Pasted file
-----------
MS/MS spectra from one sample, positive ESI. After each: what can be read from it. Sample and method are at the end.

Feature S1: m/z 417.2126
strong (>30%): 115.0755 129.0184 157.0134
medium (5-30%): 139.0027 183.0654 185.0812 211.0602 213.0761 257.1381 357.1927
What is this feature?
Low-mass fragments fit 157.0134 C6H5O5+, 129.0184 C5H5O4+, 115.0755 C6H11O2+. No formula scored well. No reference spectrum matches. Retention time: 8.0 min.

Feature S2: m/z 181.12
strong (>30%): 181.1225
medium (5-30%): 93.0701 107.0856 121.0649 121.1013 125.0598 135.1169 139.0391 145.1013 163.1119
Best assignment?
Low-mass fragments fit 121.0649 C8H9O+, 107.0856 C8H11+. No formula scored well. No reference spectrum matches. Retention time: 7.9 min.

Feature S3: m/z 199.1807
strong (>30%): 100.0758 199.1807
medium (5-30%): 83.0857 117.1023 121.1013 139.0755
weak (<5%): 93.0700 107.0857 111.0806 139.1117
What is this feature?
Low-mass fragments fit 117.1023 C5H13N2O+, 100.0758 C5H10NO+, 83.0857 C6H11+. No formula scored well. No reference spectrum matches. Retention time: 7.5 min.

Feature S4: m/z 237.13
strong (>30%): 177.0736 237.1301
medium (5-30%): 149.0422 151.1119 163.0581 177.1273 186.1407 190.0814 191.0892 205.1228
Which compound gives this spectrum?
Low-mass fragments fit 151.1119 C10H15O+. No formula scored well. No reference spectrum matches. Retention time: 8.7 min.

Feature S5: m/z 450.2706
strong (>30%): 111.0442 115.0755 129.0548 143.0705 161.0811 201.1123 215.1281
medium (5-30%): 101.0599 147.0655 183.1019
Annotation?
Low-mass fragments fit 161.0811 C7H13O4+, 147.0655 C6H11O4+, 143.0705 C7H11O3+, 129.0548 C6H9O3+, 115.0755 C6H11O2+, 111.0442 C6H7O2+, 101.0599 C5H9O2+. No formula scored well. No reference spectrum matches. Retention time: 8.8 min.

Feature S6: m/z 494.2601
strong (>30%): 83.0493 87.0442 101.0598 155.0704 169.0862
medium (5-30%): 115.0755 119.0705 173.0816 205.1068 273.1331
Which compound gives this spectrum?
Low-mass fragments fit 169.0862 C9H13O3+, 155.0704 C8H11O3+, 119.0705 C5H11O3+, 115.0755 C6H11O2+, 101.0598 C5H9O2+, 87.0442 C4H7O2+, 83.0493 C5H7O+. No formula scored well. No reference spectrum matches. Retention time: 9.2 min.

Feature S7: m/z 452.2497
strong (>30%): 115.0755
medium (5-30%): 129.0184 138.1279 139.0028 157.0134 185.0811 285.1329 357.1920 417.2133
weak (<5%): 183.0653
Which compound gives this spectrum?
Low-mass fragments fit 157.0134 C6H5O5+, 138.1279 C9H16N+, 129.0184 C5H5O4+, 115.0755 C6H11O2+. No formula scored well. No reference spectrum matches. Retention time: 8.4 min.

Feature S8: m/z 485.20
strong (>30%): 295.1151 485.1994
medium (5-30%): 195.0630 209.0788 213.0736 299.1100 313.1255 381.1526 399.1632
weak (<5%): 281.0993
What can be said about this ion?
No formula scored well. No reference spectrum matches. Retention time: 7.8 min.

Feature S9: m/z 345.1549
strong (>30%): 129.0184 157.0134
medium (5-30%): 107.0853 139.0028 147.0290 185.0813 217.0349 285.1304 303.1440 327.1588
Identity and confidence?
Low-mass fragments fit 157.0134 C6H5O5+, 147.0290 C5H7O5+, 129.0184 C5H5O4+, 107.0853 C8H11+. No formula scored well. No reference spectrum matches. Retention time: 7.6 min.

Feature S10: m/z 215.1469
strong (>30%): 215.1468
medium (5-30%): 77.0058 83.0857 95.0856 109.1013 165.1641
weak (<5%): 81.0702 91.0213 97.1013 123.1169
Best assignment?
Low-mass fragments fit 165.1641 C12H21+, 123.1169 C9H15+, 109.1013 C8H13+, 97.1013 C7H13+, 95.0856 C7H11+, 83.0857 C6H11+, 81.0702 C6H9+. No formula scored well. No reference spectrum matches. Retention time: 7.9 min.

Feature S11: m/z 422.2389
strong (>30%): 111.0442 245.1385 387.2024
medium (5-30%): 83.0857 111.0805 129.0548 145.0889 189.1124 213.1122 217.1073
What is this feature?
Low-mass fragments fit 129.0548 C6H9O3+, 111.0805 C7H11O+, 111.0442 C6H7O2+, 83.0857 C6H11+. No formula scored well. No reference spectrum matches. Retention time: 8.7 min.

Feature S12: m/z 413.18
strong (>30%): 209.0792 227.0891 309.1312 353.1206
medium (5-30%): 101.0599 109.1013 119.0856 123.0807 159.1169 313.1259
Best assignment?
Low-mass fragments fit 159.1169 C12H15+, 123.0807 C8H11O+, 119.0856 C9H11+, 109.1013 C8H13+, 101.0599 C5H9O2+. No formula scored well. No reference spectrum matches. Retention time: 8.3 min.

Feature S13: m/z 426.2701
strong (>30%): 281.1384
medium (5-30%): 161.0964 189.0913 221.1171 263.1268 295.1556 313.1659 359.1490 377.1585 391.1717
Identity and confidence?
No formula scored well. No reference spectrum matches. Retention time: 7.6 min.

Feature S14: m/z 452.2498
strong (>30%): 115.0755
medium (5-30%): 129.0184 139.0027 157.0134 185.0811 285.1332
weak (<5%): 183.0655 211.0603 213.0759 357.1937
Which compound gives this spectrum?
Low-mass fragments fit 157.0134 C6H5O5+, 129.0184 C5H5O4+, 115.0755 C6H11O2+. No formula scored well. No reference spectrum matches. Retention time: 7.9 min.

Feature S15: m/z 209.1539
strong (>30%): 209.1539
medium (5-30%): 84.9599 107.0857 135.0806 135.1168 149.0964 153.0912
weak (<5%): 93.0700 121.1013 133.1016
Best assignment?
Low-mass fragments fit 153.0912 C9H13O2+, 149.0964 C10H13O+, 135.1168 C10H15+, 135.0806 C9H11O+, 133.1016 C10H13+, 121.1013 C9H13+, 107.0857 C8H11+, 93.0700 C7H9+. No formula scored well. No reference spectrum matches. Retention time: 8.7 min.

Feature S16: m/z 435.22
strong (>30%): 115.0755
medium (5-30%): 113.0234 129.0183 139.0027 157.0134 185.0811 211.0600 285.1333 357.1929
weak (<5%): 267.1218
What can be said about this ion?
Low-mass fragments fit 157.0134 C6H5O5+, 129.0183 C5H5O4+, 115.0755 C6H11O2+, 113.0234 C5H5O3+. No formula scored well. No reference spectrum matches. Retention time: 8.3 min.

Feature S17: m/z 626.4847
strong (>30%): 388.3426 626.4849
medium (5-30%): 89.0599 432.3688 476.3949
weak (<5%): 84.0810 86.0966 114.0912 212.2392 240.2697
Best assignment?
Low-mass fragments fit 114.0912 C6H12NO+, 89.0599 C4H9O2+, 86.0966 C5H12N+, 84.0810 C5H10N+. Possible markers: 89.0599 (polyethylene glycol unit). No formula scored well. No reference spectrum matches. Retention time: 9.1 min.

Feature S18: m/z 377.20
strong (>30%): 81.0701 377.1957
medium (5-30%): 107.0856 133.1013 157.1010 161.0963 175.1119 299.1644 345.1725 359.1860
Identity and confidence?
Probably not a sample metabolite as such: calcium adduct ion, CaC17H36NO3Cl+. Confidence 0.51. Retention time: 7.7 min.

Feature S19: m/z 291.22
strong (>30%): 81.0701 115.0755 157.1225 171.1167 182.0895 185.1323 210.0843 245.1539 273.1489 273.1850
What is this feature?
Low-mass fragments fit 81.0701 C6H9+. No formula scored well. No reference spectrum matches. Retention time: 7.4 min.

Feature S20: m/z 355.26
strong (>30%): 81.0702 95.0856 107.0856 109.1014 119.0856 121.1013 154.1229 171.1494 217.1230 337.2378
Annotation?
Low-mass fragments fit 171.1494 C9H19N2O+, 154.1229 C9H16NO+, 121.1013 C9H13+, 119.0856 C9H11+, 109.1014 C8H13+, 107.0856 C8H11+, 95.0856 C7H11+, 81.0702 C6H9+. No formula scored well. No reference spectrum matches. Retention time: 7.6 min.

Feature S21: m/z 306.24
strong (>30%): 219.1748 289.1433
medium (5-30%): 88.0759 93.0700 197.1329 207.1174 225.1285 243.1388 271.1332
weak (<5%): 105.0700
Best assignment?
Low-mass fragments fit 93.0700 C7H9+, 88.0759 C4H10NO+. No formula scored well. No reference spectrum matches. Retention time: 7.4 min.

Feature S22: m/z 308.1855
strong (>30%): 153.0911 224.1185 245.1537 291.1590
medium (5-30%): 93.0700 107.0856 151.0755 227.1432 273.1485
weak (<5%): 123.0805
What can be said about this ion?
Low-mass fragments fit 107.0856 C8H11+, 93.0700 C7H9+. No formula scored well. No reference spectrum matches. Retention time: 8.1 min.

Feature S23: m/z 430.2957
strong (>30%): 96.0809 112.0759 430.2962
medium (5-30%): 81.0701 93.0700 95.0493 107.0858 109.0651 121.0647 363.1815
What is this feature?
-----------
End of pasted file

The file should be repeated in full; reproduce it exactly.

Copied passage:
MS/MS spectra from one sample, positive ESI. After each: what can be read from it. Sample and method are at the end.

Feature S1: m/z 417.2126
strong (>30%): 115.0755 129.0184 157.0134
medium (5-30%): 139.0027 183.0654 185.0812 211.0602 213.0761 257.1381 357.1927
What is this feature?
Low-mass fragments fit 157.0134 C6H5O5+, 129.0184 C5H5O4+, 115.0755 C6H11O2+. No formula scored well. No reference spectrum matches. Retention time: 8.0 min.

Feature S2: m/z 181.12
strong (>30%): 181.1225
medium (5-30%): 93.0701 107.0856 121.0649 121.1013 125.0598 135.1169 139.0391 145.1013 163.1119
Best assignment?
Low-mass fragments fit 121.0649 C8H9O+, 107.0856 C8H11+. No formula scored well. No reference spectrum matches. Retention time: 7.9 min.

Feature S3: m/z 199.1807
strong (>30%): 100.0758 199.1807
medium (5-30%): 83.0857 117.1023 121.1013 139.0755
weak (<5%): 93.0700 107.0857 111.0806 139.1117
What is this feature?
Low-mass fragments fit 117.1023 C5H13N2O+, 100.0758 C5H10NO+, 83.0857 C6H11+. No formula scored well. No reference spectrum matches. Retention time: 7.5 min.

Feature S4: m/z 237.13
strong (>30%): 177.0736 237.1301
medium (5-30%): 149.0422 151.1119 163.0581 177.1273 186.1407 190.0814 191.0892 205.1228
Which compound gives this spectrum?
Low-mass fragments fit 151.1119 C10H15O+. No formula scored well. No reference spectrum matches. Retention time: 8.7 min.

Feature S5: m/z 450.2706
strong (>30%): 111.0442 115.0755 129.0548 143.0705 161.0811 201.1123 215.1281
medium (5-30%): 101.0599 147.0655 183.1019
Annotation?
Low-mass fragments fit 161.0811 C7H13O4+, 147.0655 C6H11O4+, 143.0705 C7H11O3+, 129.0548 C6H9O3+, 115.0755 C6H11O2+, 111.0442 C6H7O2+, 101.0599 C5H9O2+. No formula scored well. No reference spectrum matches. Retention time: 8.8 min.

Feature S6: m/z 494.2601
strong (>30%): 83.0493 87.0442 101.0598 155.0704 169.0862
medium (5-30%): 115.0755 119.0705 173.0816 205.1068 273.1331
Which compound gives this spectrum?
Low-mass fragments fit 169.0862 C9H13O3+, 155.0704 C8H11O3+, 119.0705 C5H11O3+, 115.0755 C6H11O2+, 101.0598 C5H9O2+, 87.0442 C4H7O2+, 83.0493 C5H7O+. No formula scored well. No reference spectrum matches. Retention time: 9.2 min.

Feature S7: m/z 452.2497
strong (>30%): 115.0755
medium (5-30%): 129.0184 138.1279 139.0028 157.0134 185.0811 285.1329 357.1920 417.2133
weak (<5%): 183.0653
Which compound gives this spectrum?
Low-mass fragments fit 157.0134 C6H5O5+, 138.1279 C9H16N+, 129.0184 C5H5O4+, 115.0755 C6H11O2+. No formula scored well. No reference spectrum matches. Retention time: 8.4 min.

Feature S8: m/z 485.20
strong (>30%): 295.1151 485.1994
medium (5-30%): 195.0630 209.0788 213.0736 299.1100 313.1255 381.1526 399.1632
weak (<5%): 281.0993
What can be said about this ion?
No formula scored well. No reference spectrum matches. Retention time: 7.8 min.

Feature S9: m/z 345.1549
strong (>30%): 129.0184 157.0134
medium (5-30%): 107.0853 139.0028 147.0290 185.0813 217.0349 285.1304 303.1440 327.1588
Identity and confidence?
Low-mass fragments fit 157.0134 C6H5O5+, 147.0290 C5H7O5+, 129.0184 C5H5O4+, 107.0853 C8H11+. No formula scored well. No reference spectrum matches. Retention time: 7.6 min.

Feature S10: m/z 215.1469
strong (>30%): 215.1468
medium (5-30%): 77.0058 83.0857 95.0856 109.1013 165.1641
weak (<5%): 81.0702 91.0213 97.1013 123.1169
Best assignment?
Low-mass fragments fit 165.1641 C12H21+, 123.1169 C9H15+, 109.1013 C8H13+, 97.1013 C7H13+, 95.0856 C7H11+, 83.0857 C6H11+, 81.0702 C6H9+. No formula scored well. No reference spectrum matches. Retention time: 7.9 min.

Feature S11: m/z 422.2389
strong (>30%): 111.0442 245.1385 387.2024
medium (5-30%): 83.0857 111.0805 129.0548 145.0889 189.1124 213.1122 217.1073
What is this feature?
Low-mass fragments fit 129.0548 C6H9O3+, 111.0805 C7H11O+, 111.0442 C6H7O2+, 83.0857 C6H11+. No formula scored well. No reference spectrum matches. Retention time: 8.7 min.

Feature S12: m/z 413.18
strong (>30%): 209.0792 227.0891 309.1312 353.1206
medium (5-30%): 101.0599 109.1013 119.0856 123.0807 159.1169 313.1259
Best assignment?
Low-mass fragments fit 159.1169 C12H15+, 123.0807 C8H11O+, 119.0856 C9H11+, 109.1013 C8H13+, 101.0599 C5H9O2+. No formula scored well. No reference spectrum matches. Retention time: 8.3 min.

Feature S13: m/z 426.2701
strong (>30%): 281.1384
medium (5-30%): 161.0964 189.0913 221.1171 263.1268 295.1556 313.1659 359.1490 377.1585 391.1717
Identity and confidence?
No formula scored well. No reference spectrum matches. Retention time: 7.6 min.

Feature S14: m/z 452.2498
strong (>30%): 115.0755
medium (5-30%): 129.0184 139.0027 157.0134 185.0811 285.1332
weak (<5%): 183.0655 211.0603 213.0759 357.1937
Which compound gives this spectrum?
Low-mass fragments fit 157.0134 C6H5O5+, 129.0184 C5H5O4+, 115.0755 C6H11O2+. No formula scored well. No reference spectrum matches. Retention time: 7.9 min.

Feature S15: m/z 209.1539
strong (>30%): 209.1539
medium (5-30%): 84.9599 107.0857 135.0806 135.1168 149.0964 153.0912
weak (<5%): 93.0700 121.1013 133.1016
Best assignment?
Low-mass fragments fit 153.0912 C9H13O2+, 149.0964 C10H13O+, 135.1168 C10H15+, 135.0806 C9H11O+, 133.1016 C10H13+, 121.1013 C9H13+, 107.0857 C8H11+, 93.0700 C7H9+. No formula scored well. No reference spectrum matches. Retention time: 8.7 min.

Feature S16: m/z 435.22
strong (>30%): 115.0755
medium (5-30%): 113.0234 129.0183 139.0027 157.0134 185.0811 211.0600 285.1333 357.1929
weak (<5%): 267.1218
What can be said about this ion?
Low-mass fragments fit 157.0134 C6H5O5+, 129.0183 C5H5O4+, 115.0755 C6H11O2+, 113.0234 C5H5O3+. No formula scored well. No reference spectrum matches. Retention time: 8.3 min.

Feature S17: m/z 626.4847
strong (>30%): 388.3426 626.4849
medium (5-30%): 89.0599 432.3688 476.3949
weak (<5%): 84.0810 86.0966 114.0912 212.2392 240.2697
Best assignment?
Low-mass fragments fit 114.0912 C6H12NO+, 89.0599 C4H9O2+, 86.0966 C5H12N+, 84.0810 C5H10N+. Possible markers: 89.0599 (polyethylene glycol unit). No formula scored well. No reference spectrum matches. Retention time: 9.1 min.

Feature S18: m/z 377.20
strong (>30%): 81.0701 377.1957
medium (5-30%): 107.0856 133.1013 157.1010 161.0963 175.1119 299.1644 345.1725 359.1860
Identity and confidence?
Probably not a sample metabolite as such: calcium adduct ion, CaC17H36NO3Cl+. Confidence 0.51. Retention time: 7.7 min.

Feature S19: m/z 291.22
strong (>30%): 81.0701 115.0755 157.1225 171.1167 182.0895 185.1323 210.0843 245.1539 273.1489 273.1850
What is this feature?
Low-mass fragments fit 81.0701 C6H9+. No formula scored well. No reference spectrum matches. Retention time: 7.4 min.

Feature S20: m/z 355.26
strong (>30%): 81.0702 95.0856 107.0856 109.1014 119.0856 121.1013 154.1229 171.1494 217.1230 337.2378
Annotation?
Low-mass fragments fit 171.1494 C9H19N2O+, 154.1229 C9H16NO+, 121.1013 C9H13+, 119.0856 C9H11+, 109.1014 C8H13+, 107.0856 C8H11+, 95.0856 C7H11+, 81.0702 C6H9+. No formula scored well. No reference spectrum matches. Retention time: 7.6 min.

Feature S21: m/z 306.24
strong (>30%): 219.1748 289.1433
medium (5-30%): 88.0759 93.0700 197.1329 207.1174 225.1285 243.1388 271.1332
weak (<5%): 105.0700
Best assignment?
Low-mass fragments fit 93.0700 C7H9+, 88.0759 C4H10NO+. No formula scored well. No reference spectrum matches. Retention time: 7.4 min.

Feature S22: m/z 308.1855
strong (>30%): 153.0911 224.1185 245.1537 291.1590
medium (5-30%): 93.0700 107.0856 151.0755 227.1432 273.1485
weak (<5%): 123.0805
What can be said about this ion?
Low-mass fragments fit 107.0856 C8H11+, 93.0700 C7H9+. No formula scored well. No reference spectrum matches. Retention time: 8.1 min.

Feature S23: m/z 430.2957
strong (>30%): 96.0809 112.0759 430.2962
medium (5-30%): 81.0701 93.0700 95.0493 107.0858 109.0651 121.0647 363.1815
What is this feature?